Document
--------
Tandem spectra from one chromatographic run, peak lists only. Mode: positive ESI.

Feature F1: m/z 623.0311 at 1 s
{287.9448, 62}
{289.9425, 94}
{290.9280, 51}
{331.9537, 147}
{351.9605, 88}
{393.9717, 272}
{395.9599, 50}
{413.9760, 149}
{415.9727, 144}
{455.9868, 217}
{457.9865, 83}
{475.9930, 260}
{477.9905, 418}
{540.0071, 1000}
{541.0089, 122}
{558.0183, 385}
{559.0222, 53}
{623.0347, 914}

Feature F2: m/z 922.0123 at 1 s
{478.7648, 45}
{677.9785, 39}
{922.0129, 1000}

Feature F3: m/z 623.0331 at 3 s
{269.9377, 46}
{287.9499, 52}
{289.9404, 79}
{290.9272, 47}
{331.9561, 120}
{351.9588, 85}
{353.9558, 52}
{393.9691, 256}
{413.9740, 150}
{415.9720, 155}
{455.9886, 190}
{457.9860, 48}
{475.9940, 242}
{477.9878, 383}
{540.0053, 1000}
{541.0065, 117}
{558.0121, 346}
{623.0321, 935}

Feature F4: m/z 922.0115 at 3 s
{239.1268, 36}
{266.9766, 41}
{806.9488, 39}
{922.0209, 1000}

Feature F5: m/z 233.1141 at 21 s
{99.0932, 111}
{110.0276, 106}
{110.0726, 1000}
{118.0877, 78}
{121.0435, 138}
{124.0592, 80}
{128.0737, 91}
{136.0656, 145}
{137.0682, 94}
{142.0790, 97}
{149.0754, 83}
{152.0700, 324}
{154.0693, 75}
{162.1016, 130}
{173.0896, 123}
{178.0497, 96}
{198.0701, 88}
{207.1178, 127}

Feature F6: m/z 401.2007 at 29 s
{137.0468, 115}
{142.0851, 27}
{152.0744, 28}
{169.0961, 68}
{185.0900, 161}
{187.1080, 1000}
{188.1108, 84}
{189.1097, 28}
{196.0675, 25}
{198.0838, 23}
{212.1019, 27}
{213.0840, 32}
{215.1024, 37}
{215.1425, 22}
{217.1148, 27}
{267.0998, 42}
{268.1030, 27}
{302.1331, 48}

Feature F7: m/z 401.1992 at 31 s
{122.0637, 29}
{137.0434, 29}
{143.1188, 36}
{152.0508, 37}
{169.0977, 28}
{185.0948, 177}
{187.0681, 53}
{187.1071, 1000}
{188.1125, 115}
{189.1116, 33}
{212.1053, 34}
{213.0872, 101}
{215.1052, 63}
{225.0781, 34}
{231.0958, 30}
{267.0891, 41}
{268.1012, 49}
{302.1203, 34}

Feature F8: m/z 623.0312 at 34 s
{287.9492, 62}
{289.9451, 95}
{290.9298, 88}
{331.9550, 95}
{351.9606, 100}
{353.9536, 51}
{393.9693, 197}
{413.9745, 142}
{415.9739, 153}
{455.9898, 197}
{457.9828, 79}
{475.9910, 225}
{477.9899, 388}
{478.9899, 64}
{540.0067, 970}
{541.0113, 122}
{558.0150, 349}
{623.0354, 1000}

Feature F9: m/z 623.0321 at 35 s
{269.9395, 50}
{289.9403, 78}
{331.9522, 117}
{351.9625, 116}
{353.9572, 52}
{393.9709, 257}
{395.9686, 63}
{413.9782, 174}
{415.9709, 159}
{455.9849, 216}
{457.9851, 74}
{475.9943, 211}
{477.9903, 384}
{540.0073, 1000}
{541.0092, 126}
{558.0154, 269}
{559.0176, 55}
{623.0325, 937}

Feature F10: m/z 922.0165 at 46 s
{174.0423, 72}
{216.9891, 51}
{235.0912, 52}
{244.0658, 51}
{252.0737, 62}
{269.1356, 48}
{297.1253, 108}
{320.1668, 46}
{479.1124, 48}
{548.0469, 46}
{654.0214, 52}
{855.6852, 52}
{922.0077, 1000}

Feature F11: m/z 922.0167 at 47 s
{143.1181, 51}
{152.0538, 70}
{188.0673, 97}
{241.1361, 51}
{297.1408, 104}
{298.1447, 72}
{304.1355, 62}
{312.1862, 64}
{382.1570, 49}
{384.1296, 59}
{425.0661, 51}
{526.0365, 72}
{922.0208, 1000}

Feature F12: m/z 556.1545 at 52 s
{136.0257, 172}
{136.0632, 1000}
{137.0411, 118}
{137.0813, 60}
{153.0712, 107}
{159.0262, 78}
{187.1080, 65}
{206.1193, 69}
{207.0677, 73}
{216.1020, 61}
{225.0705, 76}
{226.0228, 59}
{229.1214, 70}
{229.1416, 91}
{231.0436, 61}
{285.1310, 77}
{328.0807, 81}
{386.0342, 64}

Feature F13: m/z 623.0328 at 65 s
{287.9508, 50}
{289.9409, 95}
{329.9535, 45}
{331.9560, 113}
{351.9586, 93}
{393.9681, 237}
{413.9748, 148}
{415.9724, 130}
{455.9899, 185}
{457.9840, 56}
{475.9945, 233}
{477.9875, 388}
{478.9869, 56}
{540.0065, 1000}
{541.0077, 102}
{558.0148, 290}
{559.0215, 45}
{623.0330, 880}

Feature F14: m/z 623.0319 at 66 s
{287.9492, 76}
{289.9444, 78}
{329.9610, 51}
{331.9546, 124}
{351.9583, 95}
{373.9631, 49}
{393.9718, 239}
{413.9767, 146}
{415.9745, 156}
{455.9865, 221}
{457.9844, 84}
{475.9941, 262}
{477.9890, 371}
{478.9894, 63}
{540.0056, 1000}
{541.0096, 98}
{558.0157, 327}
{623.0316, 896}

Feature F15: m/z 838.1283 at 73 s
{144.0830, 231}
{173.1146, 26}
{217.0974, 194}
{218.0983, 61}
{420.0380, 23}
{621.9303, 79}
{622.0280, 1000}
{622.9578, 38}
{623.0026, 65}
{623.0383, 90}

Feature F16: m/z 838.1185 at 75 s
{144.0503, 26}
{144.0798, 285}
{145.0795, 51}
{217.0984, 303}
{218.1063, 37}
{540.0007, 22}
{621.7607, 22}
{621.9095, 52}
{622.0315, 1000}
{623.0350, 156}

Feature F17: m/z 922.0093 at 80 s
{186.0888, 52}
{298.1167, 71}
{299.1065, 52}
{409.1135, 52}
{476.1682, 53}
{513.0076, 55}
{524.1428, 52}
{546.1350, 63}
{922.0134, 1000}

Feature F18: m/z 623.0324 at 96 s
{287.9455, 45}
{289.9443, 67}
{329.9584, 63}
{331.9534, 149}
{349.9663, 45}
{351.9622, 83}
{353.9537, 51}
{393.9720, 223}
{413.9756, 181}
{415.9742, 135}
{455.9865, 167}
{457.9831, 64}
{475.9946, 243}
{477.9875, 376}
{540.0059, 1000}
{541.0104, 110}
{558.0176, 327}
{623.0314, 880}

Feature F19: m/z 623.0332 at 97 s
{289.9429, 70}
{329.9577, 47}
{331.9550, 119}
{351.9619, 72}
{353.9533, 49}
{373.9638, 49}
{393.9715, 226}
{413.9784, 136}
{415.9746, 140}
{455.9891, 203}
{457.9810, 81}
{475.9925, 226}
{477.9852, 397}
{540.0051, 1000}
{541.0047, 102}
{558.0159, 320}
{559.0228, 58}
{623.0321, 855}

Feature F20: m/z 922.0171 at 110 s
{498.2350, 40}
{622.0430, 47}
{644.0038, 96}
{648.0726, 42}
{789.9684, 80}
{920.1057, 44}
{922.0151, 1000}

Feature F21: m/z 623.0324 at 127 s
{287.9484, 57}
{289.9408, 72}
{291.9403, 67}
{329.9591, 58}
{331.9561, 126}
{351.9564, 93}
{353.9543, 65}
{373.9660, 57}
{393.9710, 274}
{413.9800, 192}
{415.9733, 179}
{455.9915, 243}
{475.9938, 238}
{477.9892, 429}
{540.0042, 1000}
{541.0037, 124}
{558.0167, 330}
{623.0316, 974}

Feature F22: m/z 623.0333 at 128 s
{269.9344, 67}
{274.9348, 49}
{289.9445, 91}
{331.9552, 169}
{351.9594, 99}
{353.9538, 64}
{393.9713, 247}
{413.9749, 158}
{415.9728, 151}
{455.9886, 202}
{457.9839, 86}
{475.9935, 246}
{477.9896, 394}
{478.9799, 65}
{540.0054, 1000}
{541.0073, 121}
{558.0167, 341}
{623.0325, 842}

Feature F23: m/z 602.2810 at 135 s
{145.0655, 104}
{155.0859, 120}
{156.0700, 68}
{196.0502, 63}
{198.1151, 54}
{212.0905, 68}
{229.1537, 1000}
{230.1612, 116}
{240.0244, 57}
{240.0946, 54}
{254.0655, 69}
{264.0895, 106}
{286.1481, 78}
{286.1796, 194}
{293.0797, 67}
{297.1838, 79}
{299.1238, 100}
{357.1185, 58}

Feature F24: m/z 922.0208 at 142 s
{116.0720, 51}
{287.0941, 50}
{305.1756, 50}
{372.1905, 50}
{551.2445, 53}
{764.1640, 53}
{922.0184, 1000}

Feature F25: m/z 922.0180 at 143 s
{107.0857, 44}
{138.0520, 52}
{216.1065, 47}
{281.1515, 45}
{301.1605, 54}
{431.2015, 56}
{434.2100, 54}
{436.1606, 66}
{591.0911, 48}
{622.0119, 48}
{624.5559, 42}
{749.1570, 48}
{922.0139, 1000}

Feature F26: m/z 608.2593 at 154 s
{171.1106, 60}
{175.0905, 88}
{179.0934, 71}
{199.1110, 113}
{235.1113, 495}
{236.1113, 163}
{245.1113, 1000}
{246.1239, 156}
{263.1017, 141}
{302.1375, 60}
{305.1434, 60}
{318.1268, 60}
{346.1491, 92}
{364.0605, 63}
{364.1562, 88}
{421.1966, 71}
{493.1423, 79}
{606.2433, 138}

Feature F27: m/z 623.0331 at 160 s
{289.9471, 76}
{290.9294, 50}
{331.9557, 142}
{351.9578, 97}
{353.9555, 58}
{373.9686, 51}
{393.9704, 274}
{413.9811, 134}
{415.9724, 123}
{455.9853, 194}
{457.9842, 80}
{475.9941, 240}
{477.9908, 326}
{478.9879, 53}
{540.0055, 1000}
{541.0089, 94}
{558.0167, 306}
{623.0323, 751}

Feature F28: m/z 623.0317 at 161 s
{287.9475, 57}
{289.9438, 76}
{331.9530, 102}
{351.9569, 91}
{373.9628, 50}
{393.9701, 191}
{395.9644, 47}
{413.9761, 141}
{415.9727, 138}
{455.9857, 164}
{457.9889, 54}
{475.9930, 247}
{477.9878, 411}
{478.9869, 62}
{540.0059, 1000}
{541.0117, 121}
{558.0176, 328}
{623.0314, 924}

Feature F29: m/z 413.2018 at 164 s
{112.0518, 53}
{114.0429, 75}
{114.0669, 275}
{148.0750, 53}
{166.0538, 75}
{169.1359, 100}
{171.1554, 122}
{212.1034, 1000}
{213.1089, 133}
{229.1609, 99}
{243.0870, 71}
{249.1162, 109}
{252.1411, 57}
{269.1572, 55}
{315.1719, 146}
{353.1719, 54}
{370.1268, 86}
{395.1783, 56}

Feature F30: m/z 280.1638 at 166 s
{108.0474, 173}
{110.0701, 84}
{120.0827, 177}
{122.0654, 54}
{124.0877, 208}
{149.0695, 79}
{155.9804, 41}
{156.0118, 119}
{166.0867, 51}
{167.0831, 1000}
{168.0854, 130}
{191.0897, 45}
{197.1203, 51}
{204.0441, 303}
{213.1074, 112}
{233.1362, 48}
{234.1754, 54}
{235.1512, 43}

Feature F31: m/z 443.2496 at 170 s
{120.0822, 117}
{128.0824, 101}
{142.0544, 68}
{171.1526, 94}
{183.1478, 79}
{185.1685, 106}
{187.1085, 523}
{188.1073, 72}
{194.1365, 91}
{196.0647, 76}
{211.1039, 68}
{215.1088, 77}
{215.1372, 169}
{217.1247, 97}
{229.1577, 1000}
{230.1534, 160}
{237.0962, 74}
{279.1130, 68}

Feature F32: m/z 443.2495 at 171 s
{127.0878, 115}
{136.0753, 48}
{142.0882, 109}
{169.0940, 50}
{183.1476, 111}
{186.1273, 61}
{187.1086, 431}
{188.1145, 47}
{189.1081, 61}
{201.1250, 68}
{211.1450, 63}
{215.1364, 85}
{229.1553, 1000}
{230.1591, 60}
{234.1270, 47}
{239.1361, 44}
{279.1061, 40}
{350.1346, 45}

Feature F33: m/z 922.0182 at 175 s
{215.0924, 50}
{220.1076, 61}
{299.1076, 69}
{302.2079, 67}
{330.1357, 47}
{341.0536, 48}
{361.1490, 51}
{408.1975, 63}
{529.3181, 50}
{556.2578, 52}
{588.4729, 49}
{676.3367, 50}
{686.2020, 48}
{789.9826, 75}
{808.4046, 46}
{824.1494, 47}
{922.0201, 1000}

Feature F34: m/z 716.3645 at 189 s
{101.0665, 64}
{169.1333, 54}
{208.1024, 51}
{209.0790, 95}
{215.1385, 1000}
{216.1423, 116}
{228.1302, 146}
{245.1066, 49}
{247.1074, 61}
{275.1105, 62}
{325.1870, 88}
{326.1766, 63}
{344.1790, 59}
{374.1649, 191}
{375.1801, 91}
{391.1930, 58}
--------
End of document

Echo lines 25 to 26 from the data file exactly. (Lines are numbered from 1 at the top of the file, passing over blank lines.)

Feature F3: m/z 623.0331 at 3 s
{269.9377, 46}